“Nope. No. No.” I shake my head, hoping to dislodge this particular mental image before it burns itself into my brain.

Standing, I head for the ibuprofen I know is kept in the cupboard next to the sink—the medicine cabinet, they call it. It’s filled with prescriptions and Band-Aids and every over-the- counter medication you could ever need. There’s a bottle of iodine in there, for God’s sake.

Adults have iodine. My mom has iodine. I’m twenty-eight years old and couldn’t tell you with absolute certainty what a bot- tle of iodine is even for.

It’s at these moments that I see the stark contrast between our lives. Michael and Steph have a three-bedroom house on a quiet residential street. They have a mailbox with Evans whimsically hand-painted across the side, and a growth chart on the back of a closet door. They have a kid. I have a small one-bedroom apartment and a cactus I’m proud to have kept alive for six months.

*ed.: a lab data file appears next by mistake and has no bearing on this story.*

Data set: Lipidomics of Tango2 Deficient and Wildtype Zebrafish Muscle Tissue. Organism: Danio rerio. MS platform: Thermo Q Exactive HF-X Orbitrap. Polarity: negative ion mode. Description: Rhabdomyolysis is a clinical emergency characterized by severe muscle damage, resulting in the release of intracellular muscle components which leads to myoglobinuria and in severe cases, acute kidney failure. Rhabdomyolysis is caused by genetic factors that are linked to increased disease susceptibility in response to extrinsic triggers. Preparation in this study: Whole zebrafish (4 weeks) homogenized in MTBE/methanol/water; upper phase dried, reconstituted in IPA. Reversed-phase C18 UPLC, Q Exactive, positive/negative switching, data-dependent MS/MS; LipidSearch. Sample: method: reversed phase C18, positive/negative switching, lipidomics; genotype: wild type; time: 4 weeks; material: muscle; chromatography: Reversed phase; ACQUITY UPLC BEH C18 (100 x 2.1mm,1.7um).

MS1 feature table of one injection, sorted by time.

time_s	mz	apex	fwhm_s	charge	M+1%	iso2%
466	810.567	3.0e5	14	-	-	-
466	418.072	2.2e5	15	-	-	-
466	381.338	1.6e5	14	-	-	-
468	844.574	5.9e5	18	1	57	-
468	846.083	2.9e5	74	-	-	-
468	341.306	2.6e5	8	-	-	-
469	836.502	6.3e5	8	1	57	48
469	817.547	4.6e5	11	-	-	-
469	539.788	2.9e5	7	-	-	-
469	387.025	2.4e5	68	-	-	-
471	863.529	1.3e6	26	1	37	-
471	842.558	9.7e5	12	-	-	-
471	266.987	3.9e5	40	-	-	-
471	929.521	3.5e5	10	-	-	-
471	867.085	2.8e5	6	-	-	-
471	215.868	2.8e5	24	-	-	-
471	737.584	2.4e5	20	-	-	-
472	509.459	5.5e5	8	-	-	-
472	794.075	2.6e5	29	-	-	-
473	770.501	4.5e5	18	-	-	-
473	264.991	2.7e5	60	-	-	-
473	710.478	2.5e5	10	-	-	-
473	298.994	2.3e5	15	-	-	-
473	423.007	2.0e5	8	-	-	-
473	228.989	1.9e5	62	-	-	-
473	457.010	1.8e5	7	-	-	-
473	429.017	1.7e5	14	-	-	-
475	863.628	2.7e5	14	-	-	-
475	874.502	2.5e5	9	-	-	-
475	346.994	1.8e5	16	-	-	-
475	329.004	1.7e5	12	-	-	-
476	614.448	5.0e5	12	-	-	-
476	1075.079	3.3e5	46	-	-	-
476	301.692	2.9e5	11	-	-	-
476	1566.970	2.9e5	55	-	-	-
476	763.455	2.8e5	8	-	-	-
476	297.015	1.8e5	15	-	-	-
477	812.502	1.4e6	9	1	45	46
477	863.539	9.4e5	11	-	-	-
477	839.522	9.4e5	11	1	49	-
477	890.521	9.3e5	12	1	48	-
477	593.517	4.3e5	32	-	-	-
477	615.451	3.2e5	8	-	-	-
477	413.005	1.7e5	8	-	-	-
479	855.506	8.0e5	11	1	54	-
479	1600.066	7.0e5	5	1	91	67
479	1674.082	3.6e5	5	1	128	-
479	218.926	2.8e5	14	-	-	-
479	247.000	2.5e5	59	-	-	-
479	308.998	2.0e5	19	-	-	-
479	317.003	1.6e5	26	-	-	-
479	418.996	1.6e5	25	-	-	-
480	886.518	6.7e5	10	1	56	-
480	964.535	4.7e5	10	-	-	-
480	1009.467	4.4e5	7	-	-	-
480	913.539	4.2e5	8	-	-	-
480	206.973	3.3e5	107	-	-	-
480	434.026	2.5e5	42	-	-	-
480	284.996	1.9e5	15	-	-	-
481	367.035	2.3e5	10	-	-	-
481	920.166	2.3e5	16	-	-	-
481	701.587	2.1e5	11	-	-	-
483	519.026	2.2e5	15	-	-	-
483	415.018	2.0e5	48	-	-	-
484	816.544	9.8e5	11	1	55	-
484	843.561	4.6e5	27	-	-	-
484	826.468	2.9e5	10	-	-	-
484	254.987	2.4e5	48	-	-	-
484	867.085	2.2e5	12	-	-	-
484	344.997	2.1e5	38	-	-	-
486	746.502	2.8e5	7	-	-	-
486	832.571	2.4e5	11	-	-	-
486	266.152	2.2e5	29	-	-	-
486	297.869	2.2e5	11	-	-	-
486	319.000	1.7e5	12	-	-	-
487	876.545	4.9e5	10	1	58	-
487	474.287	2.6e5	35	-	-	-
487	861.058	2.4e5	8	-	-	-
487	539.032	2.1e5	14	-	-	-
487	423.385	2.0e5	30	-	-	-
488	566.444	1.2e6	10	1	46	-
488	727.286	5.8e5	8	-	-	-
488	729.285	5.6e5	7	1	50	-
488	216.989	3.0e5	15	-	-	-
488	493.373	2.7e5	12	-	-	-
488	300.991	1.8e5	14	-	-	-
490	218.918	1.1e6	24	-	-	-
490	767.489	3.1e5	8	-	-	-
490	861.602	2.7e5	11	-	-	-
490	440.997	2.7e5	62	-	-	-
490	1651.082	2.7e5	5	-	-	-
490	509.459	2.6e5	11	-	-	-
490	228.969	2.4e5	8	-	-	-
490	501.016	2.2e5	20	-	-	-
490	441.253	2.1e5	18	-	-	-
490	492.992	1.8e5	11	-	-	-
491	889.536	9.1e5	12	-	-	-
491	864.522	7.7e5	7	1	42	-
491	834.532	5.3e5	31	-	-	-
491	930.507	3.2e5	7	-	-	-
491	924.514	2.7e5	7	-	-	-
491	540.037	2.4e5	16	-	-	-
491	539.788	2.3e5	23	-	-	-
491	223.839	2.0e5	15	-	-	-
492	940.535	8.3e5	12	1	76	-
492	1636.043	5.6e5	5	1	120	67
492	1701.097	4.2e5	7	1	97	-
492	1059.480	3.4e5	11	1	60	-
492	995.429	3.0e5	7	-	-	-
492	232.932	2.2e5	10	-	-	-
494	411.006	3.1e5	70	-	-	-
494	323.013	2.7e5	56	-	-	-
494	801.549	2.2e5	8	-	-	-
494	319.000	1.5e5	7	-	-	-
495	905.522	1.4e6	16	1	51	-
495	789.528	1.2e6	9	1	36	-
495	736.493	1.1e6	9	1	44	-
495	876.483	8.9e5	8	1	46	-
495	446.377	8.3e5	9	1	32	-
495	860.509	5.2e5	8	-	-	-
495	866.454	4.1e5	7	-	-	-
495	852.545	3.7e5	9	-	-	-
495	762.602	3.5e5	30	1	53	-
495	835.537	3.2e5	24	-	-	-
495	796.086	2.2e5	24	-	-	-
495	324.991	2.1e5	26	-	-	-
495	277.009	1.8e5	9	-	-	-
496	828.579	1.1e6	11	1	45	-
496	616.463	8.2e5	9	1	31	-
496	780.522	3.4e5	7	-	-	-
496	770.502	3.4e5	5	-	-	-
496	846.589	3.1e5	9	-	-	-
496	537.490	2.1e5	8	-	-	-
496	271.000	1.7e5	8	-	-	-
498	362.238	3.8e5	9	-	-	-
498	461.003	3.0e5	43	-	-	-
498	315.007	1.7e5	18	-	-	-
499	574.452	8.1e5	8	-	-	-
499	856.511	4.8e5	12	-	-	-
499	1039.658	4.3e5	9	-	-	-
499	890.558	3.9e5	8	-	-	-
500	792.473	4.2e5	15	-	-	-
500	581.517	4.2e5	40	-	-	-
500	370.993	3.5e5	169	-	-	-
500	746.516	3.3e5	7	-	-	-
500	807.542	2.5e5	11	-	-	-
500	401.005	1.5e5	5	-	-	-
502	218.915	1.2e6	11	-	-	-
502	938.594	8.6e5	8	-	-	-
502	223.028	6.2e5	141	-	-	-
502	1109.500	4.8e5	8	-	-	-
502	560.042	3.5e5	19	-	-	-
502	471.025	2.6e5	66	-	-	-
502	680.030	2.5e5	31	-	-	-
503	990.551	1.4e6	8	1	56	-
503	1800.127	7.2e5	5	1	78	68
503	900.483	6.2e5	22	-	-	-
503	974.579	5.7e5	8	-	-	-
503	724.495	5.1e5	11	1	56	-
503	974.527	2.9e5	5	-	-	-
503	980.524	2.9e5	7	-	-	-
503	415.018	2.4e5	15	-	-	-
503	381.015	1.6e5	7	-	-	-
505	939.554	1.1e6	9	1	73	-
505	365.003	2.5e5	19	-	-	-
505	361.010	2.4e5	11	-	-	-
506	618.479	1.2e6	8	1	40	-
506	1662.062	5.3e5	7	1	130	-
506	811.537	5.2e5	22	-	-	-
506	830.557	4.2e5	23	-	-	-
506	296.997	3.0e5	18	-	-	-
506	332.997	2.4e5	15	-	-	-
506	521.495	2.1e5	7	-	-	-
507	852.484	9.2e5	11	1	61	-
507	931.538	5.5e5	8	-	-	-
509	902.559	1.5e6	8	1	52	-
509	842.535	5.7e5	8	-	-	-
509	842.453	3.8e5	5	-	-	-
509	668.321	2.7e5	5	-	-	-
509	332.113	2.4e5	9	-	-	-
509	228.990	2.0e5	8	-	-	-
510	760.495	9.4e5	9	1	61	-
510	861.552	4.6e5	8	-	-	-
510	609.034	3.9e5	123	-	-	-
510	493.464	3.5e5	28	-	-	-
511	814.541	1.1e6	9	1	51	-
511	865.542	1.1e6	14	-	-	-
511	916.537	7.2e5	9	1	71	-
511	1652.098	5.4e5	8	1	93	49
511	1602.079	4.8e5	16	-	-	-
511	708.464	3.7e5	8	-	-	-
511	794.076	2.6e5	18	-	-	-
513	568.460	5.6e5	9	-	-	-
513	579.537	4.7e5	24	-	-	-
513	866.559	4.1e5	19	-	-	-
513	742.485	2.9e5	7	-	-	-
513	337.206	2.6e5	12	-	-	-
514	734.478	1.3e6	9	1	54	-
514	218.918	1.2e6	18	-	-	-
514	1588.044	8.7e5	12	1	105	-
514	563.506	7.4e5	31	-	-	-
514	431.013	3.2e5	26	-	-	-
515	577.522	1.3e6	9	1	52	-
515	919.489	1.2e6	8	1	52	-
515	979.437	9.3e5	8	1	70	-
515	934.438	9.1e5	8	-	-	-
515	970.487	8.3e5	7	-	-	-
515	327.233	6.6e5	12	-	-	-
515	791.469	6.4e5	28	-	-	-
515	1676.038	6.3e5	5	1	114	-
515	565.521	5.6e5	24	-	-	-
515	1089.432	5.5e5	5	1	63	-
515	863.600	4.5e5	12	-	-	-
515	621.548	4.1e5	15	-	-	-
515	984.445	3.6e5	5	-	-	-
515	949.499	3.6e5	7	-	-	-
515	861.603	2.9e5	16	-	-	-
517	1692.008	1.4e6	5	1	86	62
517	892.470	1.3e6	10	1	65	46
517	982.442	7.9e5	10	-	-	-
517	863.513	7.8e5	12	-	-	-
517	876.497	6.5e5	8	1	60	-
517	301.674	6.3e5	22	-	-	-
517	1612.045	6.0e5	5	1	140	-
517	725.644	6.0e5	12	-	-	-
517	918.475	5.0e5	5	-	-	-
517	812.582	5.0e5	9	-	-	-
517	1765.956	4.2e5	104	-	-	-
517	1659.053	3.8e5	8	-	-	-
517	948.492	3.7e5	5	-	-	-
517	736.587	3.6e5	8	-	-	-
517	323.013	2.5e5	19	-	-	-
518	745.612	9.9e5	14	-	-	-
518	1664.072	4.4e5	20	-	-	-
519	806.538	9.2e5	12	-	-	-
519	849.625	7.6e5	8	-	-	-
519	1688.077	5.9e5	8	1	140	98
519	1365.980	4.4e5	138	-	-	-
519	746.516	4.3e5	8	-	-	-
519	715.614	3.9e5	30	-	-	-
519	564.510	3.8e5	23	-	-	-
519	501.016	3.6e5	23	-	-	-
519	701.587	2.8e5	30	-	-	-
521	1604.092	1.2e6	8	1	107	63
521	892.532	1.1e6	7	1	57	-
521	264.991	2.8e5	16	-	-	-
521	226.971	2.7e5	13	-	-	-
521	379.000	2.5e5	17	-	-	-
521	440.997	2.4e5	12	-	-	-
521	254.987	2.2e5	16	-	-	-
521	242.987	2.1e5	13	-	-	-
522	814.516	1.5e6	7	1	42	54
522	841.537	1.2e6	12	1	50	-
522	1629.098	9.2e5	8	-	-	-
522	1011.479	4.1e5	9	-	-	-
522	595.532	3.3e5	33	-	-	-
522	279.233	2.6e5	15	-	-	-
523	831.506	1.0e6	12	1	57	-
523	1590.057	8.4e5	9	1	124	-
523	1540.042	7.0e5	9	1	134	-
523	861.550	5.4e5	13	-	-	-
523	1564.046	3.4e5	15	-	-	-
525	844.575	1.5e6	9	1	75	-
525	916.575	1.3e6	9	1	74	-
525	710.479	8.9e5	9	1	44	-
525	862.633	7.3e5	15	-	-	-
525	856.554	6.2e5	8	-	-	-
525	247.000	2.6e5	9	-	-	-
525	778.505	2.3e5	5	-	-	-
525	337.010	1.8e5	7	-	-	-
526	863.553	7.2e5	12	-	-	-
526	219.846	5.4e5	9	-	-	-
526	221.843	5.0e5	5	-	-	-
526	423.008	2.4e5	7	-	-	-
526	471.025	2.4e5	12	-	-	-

When did he move past me on the Adult Achievement Scale?

Maybe it was getting married or braving the real estate adventure that did it, or maybe it was becoming a dad. Either way, I could never ask, because as responsible as he and Steph have become, they both still consider themselves barely out of adolescence, and any mention to the contrary would lead to their insisting we crash a kegger or find the nearest rave. And I, ironically, am definitely too old for that.

With three brown Advil and a glass of water in hand, I return to the table and set it all in front of him.

He mumbles his thanks and takes both the drugs and the glass, draining the water in one long drink. “I am rough this morning.”